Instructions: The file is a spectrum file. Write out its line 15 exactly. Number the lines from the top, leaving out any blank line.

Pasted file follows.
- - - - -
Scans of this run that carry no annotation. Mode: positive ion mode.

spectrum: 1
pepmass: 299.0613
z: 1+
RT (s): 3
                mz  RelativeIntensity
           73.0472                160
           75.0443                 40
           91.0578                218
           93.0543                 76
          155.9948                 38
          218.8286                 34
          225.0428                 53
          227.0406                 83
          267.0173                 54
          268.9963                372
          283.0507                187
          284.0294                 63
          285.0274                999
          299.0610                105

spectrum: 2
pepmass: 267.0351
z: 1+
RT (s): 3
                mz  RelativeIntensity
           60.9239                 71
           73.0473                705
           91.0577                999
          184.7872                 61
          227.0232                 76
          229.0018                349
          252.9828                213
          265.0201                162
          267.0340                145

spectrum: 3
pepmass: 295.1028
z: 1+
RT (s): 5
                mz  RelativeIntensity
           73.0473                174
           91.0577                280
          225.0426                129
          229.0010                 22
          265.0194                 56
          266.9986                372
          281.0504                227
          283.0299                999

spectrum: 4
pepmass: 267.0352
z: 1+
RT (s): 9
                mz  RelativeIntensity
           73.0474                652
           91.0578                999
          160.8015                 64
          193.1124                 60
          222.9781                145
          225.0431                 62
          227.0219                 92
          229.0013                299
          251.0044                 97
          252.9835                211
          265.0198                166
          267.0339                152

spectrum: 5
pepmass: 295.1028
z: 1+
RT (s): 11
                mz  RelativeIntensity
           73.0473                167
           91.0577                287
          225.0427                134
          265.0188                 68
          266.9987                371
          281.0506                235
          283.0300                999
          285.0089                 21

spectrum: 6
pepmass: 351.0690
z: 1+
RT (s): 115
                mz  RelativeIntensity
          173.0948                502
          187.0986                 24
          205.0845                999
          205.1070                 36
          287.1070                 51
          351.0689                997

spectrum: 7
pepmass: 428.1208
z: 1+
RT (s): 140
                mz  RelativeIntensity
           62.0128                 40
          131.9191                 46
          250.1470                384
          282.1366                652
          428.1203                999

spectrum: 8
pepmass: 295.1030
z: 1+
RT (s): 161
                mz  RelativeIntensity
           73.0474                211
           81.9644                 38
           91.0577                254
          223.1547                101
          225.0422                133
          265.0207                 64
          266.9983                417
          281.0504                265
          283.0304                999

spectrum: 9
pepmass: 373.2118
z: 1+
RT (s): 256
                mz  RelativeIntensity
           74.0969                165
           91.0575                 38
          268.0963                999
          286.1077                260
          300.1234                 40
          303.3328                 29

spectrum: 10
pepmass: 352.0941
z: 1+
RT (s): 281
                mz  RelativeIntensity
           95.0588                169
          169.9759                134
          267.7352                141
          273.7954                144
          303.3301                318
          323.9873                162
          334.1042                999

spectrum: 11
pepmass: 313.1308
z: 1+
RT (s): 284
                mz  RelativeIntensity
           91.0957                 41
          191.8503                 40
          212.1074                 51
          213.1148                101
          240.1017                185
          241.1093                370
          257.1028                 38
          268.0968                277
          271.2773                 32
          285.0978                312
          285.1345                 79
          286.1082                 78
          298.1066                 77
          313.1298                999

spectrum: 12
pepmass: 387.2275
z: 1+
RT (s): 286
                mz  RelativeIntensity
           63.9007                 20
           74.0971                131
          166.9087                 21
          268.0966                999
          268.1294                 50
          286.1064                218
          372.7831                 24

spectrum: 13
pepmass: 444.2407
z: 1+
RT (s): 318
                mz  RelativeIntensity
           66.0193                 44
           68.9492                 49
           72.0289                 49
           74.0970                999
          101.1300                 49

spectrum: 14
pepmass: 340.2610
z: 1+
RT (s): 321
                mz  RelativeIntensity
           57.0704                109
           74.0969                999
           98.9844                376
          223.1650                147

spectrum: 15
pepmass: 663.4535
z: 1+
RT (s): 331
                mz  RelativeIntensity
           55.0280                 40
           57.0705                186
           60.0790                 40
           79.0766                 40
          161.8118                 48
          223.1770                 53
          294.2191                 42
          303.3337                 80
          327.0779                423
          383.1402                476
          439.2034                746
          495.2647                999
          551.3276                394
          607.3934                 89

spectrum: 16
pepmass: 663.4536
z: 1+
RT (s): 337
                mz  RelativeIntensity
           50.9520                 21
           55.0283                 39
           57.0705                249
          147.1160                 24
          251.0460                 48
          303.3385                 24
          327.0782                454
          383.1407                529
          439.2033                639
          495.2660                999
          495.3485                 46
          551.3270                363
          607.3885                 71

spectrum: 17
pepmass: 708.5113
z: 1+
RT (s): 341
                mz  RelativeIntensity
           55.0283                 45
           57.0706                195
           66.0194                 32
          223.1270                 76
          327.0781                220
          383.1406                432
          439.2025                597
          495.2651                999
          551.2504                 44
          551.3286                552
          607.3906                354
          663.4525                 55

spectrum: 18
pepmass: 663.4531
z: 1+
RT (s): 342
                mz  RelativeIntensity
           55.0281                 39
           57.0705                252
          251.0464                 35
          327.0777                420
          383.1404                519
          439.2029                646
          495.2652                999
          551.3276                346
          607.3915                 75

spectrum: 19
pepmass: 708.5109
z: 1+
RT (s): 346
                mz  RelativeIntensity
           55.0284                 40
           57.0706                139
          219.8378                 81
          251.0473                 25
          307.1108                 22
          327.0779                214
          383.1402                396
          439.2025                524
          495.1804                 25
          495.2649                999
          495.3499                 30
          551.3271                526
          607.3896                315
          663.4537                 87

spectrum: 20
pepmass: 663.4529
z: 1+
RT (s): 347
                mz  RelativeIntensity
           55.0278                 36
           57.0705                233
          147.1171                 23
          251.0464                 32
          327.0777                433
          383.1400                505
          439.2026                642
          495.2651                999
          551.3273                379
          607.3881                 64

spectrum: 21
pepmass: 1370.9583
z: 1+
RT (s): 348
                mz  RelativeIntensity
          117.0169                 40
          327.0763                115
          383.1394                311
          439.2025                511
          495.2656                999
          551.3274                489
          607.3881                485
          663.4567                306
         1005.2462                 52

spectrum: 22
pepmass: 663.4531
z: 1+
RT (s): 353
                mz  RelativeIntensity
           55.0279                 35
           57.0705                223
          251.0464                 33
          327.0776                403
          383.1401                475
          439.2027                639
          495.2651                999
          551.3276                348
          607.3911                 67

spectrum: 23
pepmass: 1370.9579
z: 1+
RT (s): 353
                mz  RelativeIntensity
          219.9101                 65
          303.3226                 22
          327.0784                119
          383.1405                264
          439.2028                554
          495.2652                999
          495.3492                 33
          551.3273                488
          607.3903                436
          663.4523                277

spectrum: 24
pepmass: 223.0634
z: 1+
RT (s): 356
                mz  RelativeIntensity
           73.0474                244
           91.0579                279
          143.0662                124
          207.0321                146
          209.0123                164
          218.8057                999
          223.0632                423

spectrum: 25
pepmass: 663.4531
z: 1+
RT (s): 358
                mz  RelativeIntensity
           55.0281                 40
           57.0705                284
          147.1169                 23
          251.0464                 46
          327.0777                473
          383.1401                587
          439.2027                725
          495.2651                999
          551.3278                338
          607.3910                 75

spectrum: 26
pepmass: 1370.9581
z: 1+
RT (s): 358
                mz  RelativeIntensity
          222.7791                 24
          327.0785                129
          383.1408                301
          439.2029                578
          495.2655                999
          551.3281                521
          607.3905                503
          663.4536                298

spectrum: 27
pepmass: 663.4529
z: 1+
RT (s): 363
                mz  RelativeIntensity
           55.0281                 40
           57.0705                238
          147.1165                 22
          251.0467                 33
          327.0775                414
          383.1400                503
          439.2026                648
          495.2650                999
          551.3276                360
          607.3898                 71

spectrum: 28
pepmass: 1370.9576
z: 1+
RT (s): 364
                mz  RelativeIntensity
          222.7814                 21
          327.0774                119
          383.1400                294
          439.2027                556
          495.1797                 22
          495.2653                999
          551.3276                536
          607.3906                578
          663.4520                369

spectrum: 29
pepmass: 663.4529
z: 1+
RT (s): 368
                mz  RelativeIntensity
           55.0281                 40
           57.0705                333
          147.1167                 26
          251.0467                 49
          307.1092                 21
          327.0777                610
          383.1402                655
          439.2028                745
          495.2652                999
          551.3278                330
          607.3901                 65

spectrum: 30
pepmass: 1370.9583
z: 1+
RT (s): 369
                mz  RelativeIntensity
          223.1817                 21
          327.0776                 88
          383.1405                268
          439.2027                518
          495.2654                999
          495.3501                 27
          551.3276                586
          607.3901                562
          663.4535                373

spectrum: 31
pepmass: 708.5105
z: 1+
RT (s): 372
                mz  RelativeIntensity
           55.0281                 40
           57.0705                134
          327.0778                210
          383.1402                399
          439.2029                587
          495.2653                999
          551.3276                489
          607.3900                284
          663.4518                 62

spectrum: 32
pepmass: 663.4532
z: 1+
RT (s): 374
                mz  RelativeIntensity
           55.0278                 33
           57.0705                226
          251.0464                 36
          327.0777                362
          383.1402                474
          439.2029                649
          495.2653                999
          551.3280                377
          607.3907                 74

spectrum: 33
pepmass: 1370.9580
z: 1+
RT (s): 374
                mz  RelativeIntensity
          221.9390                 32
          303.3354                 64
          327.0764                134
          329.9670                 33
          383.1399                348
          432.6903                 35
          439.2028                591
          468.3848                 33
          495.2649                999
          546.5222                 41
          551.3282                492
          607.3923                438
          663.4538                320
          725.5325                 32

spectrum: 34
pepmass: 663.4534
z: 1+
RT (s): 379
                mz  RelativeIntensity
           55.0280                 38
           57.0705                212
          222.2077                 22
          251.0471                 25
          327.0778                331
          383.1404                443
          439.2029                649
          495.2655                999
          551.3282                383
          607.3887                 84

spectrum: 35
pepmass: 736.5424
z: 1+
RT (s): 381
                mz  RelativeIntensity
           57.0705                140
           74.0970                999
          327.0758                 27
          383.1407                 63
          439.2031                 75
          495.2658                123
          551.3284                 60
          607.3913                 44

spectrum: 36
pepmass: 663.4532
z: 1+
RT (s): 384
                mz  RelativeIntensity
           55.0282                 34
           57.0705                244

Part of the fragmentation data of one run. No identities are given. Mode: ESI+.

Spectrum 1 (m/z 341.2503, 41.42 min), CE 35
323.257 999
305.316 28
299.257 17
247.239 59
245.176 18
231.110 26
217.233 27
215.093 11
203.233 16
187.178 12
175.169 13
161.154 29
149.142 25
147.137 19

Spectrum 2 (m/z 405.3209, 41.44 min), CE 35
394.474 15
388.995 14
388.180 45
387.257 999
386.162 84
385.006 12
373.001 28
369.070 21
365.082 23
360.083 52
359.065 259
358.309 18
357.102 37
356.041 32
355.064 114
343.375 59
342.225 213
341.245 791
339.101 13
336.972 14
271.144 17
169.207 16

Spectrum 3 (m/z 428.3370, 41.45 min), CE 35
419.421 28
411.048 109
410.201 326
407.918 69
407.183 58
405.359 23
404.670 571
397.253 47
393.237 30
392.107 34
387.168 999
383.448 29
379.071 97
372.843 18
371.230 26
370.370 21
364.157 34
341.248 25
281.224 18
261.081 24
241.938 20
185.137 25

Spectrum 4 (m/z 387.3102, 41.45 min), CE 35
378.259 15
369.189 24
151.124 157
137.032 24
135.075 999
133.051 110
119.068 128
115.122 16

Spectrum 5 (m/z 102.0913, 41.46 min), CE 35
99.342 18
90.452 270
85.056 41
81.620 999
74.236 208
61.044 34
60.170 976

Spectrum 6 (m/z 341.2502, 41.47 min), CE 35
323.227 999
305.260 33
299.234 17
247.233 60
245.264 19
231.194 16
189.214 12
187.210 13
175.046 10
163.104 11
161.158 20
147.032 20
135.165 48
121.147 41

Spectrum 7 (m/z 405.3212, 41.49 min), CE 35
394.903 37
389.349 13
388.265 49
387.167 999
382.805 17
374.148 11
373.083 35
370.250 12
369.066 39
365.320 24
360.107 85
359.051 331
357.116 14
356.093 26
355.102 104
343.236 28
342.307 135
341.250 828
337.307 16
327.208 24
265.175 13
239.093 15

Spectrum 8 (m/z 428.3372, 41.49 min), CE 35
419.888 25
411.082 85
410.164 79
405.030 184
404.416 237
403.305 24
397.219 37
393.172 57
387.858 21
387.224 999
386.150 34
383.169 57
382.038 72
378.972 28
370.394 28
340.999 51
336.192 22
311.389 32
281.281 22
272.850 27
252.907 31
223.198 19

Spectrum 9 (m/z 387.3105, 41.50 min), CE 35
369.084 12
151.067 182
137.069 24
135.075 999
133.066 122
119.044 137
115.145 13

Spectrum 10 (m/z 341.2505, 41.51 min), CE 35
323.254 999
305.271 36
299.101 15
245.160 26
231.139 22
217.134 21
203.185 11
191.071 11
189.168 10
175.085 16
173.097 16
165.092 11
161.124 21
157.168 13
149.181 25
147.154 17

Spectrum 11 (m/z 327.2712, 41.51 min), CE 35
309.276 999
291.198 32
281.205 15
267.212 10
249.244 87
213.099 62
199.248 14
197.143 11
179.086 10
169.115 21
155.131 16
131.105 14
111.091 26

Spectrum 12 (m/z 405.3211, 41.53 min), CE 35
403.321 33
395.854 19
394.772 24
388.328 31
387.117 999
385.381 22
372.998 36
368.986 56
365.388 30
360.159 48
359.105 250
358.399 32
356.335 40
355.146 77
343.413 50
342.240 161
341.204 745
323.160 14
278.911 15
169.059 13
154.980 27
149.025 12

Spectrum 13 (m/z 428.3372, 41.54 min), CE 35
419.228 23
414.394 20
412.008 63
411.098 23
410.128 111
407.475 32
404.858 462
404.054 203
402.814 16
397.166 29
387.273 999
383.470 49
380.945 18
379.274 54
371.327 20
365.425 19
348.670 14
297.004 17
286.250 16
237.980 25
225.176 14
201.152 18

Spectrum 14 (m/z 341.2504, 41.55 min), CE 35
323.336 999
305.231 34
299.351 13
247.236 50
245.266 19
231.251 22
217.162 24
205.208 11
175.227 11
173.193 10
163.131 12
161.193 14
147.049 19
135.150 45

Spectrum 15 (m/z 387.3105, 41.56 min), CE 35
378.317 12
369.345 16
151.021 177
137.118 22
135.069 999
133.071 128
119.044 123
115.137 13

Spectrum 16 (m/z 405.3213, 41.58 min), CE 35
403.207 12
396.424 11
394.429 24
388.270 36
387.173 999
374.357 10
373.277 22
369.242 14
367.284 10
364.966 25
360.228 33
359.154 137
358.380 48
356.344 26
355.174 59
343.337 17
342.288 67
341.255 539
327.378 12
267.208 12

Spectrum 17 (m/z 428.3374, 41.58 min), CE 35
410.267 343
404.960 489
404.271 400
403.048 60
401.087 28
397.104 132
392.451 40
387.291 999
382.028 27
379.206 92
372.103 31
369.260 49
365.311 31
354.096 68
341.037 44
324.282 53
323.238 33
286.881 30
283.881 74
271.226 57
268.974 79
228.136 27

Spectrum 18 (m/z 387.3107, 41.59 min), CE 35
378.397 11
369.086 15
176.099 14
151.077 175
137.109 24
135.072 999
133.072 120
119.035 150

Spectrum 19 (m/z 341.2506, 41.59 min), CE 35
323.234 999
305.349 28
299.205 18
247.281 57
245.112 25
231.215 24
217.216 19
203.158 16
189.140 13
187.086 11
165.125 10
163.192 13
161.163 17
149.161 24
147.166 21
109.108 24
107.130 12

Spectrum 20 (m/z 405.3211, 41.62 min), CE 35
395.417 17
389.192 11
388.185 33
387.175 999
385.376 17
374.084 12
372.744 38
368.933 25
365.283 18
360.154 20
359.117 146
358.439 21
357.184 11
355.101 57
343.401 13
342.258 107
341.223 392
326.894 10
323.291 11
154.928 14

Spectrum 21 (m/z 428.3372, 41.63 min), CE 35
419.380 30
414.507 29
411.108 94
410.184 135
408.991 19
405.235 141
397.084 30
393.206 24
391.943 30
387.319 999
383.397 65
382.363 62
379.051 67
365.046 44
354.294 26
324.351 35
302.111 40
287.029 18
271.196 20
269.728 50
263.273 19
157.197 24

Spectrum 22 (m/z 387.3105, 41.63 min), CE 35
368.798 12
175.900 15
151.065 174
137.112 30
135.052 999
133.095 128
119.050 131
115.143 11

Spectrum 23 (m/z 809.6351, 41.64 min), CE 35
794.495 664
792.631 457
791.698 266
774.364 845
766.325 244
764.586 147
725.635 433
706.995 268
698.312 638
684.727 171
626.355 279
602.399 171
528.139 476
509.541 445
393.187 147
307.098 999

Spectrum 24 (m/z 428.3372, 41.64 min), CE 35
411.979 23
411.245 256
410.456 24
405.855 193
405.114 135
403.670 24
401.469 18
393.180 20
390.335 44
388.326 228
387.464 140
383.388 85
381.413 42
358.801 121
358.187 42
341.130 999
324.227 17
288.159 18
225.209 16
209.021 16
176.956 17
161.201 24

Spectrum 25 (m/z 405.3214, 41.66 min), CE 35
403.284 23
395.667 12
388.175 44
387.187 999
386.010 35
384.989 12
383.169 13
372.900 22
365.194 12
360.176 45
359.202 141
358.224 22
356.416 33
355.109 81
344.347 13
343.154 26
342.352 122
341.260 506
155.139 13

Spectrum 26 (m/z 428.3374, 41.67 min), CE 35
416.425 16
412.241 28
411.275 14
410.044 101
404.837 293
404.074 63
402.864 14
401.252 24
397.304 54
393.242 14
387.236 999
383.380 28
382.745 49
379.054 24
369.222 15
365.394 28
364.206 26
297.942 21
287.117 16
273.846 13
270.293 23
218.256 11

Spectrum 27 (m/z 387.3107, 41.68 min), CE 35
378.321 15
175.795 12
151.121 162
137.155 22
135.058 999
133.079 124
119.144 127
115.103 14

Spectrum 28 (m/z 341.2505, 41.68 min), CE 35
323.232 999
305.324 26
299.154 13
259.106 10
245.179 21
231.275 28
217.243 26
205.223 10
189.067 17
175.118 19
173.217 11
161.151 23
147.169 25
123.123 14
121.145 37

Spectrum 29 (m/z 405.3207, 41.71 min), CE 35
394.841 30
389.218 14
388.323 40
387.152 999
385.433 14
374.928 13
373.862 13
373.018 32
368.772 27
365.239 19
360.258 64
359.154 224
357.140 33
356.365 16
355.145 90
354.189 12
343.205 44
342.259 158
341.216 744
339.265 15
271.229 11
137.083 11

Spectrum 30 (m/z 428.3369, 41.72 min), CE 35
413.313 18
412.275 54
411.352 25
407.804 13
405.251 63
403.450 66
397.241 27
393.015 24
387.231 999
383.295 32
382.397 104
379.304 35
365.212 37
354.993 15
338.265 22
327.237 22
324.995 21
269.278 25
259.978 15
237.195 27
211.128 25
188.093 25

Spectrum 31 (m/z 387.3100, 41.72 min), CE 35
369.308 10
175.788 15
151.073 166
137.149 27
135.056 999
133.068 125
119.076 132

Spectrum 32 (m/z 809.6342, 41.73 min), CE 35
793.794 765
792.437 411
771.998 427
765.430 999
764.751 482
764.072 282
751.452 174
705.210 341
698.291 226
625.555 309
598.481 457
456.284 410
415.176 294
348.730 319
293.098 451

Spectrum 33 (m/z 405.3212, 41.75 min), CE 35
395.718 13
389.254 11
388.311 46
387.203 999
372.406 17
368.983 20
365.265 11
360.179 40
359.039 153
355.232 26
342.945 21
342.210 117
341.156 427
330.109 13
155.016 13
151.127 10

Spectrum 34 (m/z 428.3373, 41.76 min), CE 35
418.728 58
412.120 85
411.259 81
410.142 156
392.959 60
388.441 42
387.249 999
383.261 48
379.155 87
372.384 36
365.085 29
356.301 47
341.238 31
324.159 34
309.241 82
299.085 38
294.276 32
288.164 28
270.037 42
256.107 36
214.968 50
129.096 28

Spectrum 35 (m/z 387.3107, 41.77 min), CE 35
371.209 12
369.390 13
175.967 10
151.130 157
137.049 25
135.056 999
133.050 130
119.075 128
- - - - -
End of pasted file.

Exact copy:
          267.0173                 54